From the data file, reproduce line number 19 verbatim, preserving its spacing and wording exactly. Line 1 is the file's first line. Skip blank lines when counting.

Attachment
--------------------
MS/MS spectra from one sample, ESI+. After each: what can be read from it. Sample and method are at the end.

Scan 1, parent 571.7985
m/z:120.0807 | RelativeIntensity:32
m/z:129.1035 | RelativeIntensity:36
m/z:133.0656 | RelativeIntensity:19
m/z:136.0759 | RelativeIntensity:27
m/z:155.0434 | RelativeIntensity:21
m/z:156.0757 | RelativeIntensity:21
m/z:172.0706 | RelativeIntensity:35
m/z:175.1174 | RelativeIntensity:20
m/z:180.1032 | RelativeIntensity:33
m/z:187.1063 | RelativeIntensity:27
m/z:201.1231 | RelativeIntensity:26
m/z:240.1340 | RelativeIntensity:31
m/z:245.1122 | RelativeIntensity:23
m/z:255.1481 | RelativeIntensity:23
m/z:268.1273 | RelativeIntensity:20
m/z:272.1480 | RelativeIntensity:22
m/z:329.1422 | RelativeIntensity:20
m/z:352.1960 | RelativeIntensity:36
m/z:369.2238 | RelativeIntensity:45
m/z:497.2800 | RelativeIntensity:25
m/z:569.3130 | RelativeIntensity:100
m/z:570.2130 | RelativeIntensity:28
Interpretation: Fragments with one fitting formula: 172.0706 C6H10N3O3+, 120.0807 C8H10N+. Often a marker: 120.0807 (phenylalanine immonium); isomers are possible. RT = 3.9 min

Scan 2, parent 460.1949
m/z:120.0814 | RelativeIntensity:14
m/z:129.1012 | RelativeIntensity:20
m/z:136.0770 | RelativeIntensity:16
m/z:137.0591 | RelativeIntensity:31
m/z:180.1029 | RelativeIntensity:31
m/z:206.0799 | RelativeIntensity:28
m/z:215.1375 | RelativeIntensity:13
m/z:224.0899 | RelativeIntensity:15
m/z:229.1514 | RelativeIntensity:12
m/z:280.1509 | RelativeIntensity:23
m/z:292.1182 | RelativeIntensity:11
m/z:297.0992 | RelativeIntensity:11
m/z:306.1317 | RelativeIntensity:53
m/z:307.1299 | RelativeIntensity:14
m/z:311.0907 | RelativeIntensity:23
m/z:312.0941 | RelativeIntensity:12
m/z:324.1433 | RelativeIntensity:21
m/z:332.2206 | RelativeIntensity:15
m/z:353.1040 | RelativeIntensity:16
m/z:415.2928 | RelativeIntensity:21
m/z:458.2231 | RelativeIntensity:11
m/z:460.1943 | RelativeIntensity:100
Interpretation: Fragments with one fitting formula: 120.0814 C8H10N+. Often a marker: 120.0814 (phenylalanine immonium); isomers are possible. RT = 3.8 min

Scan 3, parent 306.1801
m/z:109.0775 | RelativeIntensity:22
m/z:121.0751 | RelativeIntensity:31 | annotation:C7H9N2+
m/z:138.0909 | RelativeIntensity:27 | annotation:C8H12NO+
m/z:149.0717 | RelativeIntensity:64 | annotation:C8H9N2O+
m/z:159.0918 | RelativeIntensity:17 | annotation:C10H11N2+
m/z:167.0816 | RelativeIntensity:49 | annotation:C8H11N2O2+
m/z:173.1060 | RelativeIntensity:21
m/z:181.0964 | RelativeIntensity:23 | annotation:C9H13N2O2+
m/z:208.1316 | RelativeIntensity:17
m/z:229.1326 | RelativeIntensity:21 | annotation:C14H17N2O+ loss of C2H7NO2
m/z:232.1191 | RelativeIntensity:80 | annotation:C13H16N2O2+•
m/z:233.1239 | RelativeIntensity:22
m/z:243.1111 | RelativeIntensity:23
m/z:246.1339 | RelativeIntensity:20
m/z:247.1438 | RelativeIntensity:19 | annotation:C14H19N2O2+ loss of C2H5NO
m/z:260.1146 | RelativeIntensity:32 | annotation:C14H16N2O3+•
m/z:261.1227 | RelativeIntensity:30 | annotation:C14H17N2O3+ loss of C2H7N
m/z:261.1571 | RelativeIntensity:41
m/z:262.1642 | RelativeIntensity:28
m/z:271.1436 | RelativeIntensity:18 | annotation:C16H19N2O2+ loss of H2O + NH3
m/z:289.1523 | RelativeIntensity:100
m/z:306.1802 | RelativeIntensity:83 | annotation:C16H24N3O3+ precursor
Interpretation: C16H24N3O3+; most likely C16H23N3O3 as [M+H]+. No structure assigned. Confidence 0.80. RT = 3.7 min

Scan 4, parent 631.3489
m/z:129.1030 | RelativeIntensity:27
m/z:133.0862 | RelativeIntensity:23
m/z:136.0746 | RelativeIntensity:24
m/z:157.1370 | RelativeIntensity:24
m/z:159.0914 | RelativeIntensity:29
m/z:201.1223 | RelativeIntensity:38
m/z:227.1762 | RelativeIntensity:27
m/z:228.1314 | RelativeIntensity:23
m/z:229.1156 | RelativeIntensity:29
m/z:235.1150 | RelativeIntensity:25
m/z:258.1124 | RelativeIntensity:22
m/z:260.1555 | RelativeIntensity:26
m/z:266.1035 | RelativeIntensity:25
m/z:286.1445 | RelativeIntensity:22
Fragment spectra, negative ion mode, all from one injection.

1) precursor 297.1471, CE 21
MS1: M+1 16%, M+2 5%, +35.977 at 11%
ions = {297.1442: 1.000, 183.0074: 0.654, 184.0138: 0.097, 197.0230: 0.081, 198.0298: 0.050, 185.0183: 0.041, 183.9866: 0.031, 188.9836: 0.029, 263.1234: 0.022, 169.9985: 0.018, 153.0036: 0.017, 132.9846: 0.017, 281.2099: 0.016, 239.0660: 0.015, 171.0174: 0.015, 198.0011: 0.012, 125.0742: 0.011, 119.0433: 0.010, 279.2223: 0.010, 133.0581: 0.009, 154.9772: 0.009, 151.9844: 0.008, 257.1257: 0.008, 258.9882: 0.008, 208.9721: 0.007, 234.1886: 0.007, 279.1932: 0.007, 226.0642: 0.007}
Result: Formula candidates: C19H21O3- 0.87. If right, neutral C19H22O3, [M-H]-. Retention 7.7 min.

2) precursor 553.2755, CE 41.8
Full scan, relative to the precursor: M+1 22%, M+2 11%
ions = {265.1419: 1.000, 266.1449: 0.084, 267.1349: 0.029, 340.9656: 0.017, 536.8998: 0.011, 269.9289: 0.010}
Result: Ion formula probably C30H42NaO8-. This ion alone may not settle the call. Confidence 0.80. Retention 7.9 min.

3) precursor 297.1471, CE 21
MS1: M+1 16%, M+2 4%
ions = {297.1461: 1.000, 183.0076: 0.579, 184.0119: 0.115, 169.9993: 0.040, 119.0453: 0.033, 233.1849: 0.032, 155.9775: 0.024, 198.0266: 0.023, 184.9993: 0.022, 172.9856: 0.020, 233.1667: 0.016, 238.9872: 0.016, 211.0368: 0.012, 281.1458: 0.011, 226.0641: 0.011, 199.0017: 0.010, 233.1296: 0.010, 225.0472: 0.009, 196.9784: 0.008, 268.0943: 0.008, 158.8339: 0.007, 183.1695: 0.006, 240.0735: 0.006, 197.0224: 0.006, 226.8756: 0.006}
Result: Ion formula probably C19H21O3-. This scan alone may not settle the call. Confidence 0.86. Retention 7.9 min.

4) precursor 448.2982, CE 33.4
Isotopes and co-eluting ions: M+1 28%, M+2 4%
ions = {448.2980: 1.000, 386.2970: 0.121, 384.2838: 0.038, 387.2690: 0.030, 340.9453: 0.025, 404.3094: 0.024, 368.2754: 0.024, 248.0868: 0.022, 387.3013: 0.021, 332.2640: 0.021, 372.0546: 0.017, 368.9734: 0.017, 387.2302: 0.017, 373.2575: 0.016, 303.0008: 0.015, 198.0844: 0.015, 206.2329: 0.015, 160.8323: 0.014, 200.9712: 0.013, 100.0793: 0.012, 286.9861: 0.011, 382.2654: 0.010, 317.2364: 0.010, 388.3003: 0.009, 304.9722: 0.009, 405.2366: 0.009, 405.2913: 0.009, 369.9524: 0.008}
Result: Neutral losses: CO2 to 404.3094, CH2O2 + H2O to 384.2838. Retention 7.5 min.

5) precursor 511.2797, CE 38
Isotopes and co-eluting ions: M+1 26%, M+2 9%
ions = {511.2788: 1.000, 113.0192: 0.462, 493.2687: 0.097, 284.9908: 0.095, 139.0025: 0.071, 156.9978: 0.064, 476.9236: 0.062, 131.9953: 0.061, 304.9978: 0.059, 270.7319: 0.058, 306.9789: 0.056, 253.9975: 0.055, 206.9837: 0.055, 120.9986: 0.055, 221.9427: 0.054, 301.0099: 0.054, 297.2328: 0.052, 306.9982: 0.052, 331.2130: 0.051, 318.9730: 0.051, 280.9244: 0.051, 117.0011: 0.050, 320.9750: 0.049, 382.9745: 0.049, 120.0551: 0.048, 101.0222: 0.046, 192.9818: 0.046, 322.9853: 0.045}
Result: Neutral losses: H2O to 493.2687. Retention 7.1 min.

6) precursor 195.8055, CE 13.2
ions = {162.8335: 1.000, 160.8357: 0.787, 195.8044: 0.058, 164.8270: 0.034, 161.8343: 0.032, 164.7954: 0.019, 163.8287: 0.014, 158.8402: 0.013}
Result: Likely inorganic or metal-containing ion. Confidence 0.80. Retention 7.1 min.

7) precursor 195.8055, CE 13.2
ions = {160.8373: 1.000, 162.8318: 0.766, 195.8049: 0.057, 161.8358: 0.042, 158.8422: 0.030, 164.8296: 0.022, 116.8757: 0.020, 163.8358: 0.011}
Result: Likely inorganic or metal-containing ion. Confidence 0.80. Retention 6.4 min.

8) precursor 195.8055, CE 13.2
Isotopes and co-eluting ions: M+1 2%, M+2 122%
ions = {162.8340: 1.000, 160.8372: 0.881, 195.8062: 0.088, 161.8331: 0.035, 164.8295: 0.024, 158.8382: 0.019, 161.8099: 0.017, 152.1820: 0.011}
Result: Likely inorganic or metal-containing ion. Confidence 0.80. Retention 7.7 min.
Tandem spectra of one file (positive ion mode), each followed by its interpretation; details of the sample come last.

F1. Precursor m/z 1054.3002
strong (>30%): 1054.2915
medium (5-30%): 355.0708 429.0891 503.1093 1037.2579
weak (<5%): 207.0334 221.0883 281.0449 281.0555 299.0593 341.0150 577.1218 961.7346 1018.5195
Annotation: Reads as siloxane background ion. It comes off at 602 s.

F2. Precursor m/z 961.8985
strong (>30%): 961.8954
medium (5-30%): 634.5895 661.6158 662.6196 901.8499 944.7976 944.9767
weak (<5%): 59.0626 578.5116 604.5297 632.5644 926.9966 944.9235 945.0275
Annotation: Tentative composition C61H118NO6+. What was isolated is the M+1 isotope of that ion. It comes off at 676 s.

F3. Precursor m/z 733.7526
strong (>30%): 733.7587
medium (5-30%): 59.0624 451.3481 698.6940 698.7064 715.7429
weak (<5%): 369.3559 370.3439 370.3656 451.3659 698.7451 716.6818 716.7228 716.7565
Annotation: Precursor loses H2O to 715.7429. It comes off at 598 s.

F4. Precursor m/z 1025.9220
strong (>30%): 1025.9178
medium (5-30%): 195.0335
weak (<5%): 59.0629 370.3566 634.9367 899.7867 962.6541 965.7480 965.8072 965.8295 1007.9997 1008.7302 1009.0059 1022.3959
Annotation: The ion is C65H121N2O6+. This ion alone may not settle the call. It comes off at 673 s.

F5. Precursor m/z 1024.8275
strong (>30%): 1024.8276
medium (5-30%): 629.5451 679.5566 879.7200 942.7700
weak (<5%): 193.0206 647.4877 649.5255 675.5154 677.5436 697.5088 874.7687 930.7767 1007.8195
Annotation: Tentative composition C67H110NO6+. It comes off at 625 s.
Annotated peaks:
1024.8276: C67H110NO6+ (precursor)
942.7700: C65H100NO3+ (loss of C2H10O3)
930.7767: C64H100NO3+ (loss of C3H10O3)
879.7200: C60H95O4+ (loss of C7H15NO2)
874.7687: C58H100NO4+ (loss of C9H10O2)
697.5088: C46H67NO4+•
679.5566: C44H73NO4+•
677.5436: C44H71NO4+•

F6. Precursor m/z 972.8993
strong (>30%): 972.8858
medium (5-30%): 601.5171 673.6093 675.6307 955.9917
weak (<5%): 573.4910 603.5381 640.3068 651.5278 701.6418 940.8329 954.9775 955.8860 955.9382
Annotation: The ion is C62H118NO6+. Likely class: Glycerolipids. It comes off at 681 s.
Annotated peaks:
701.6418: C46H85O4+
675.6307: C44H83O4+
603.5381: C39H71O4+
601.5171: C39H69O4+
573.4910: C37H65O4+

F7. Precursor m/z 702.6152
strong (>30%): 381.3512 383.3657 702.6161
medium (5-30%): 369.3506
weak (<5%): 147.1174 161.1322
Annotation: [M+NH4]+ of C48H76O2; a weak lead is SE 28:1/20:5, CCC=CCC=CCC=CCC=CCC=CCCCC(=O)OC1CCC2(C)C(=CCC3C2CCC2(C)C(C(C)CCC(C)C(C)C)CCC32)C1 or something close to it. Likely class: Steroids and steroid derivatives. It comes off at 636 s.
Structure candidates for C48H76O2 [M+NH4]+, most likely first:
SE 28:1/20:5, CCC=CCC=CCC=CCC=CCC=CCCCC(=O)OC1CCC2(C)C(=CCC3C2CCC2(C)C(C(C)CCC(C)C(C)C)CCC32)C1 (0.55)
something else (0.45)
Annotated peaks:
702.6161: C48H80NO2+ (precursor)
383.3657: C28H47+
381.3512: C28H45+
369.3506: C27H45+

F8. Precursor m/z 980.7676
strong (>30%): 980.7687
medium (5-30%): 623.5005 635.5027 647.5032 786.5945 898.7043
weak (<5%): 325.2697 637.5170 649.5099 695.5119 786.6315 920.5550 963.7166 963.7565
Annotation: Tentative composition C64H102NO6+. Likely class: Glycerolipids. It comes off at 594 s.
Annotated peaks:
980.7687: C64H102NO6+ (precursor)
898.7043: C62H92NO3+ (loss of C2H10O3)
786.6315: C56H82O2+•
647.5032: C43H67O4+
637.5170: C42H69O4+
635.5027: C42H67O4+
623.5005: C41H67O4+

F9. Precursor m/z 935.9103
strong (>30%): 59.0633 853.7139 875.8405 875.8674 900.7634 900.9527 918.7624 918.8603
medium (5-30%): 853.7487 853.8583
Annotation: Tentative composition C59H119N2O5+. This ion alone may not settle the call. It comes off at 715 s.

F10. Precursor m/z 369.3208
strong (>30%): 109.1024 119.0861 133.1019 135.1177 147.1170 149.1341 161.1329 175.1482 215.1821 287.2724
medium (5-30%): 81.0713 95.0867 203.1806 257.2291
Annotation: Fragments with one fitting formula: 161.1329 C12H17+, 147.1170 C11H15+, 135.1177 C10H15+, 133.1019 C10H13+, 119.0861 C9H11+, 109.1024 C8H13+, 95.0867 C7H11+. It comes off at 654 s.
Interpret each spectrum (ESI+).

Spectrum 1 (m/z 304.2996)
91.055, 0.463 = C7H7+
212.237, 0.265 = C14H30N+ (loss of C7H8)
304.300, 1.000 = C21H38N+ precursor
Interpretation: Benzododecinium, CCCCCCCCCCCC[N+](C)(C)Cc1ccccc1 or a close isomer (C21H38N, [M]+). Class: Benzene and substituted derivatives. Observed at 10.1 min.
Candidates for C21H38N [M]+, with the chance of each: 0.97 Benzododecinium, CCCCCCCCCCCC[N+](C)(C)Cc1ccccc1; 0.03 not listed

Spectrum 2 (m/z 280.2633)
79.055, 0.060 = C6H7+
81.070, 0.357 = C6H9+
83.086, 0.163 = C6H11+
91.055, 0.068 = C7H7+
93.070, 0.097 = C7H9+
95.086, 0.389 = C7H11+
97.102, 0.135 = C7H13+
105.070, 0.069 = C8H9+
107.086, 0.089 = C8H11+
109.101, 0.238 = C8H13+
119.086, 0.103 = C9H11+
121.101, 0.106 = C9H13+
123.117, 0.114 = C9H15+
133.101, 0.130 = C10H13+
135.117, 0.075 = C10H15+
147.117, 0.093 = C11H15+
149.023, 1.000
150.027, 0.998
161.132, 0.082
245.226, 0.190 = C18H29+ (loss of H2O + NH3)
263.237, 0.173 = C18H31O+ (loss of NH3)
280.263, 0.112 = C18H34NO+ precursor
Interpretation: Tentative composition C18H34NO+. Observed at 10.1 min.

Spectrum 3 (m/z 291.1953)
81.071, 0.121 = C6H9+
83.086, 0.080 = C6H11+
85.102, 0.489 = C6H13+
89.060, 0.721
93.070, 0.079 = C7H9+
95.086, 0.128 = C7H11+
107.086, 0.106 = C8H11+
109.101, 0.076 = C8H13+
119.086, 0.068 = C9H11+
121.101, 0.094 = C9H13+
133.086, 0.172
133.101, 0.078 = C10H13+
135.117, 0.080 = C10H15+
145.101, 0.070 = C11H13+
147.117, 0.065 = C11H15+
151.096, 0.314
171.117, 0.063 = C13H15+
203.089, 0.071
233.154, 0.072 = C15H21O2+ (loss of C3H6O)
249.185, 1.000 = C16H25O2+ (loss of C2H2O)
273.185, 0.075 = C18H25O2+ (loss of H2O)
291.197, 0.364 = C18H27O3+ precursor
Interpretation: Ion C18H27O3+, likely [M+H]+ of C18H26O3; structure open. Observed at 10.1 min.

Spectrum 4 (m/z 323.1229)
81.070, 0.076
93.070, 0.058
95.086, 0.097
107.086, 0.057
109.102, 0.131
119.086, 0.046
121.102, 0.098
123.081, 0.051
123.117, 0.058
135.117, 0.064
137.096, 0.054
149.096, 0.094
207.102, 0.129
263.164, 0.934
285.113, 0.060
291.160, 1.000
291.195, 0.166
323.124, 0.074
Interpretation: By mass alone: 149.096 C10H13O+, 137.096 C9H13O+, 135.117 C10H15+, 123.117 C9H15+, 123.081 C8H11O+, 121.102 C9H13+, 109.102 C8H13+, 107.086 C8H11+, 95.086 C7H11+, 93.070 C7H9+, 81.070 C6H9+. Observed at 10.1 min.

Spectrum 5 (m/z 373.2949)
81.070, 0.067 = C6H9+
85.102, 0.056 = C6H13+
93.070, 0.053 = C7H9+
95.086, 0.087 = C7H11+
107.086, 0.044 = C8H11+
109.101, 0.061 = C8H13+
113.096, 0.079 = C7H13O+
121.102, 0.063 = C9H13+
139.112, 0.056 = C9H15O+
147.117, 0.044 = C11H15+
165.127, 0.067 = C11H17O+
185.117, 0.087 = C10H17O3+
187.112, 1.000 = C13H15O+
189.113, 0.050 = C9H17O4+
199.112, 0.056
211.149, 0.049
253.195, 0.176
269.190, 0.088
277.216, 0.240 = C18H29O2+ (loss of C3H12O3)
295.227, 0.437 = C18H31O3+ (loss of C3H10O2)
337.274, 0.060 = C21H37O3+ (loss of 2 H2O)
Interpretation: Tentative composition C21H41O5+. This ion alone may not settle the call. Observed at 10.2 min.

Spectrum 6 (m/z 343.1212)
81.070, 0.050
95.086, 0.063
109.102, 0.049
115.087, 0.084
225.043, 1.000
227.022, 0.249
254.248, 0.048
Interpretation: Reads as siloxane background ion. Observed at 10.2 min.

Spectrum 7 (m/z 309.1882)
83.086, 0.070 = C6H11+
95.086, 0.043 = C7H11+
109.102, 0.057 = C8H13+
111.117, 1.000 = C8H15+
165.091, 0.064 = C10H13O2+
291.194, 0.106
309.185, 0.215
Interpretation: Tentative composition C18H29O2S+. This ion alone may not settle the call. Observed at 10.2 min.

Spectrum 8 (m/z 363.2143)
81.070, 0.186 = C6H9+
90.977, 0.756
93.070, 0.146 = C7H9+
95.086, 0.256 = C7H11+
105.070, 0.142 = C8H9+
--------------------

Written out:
m/z:329.1422 | RelativeIntensity:20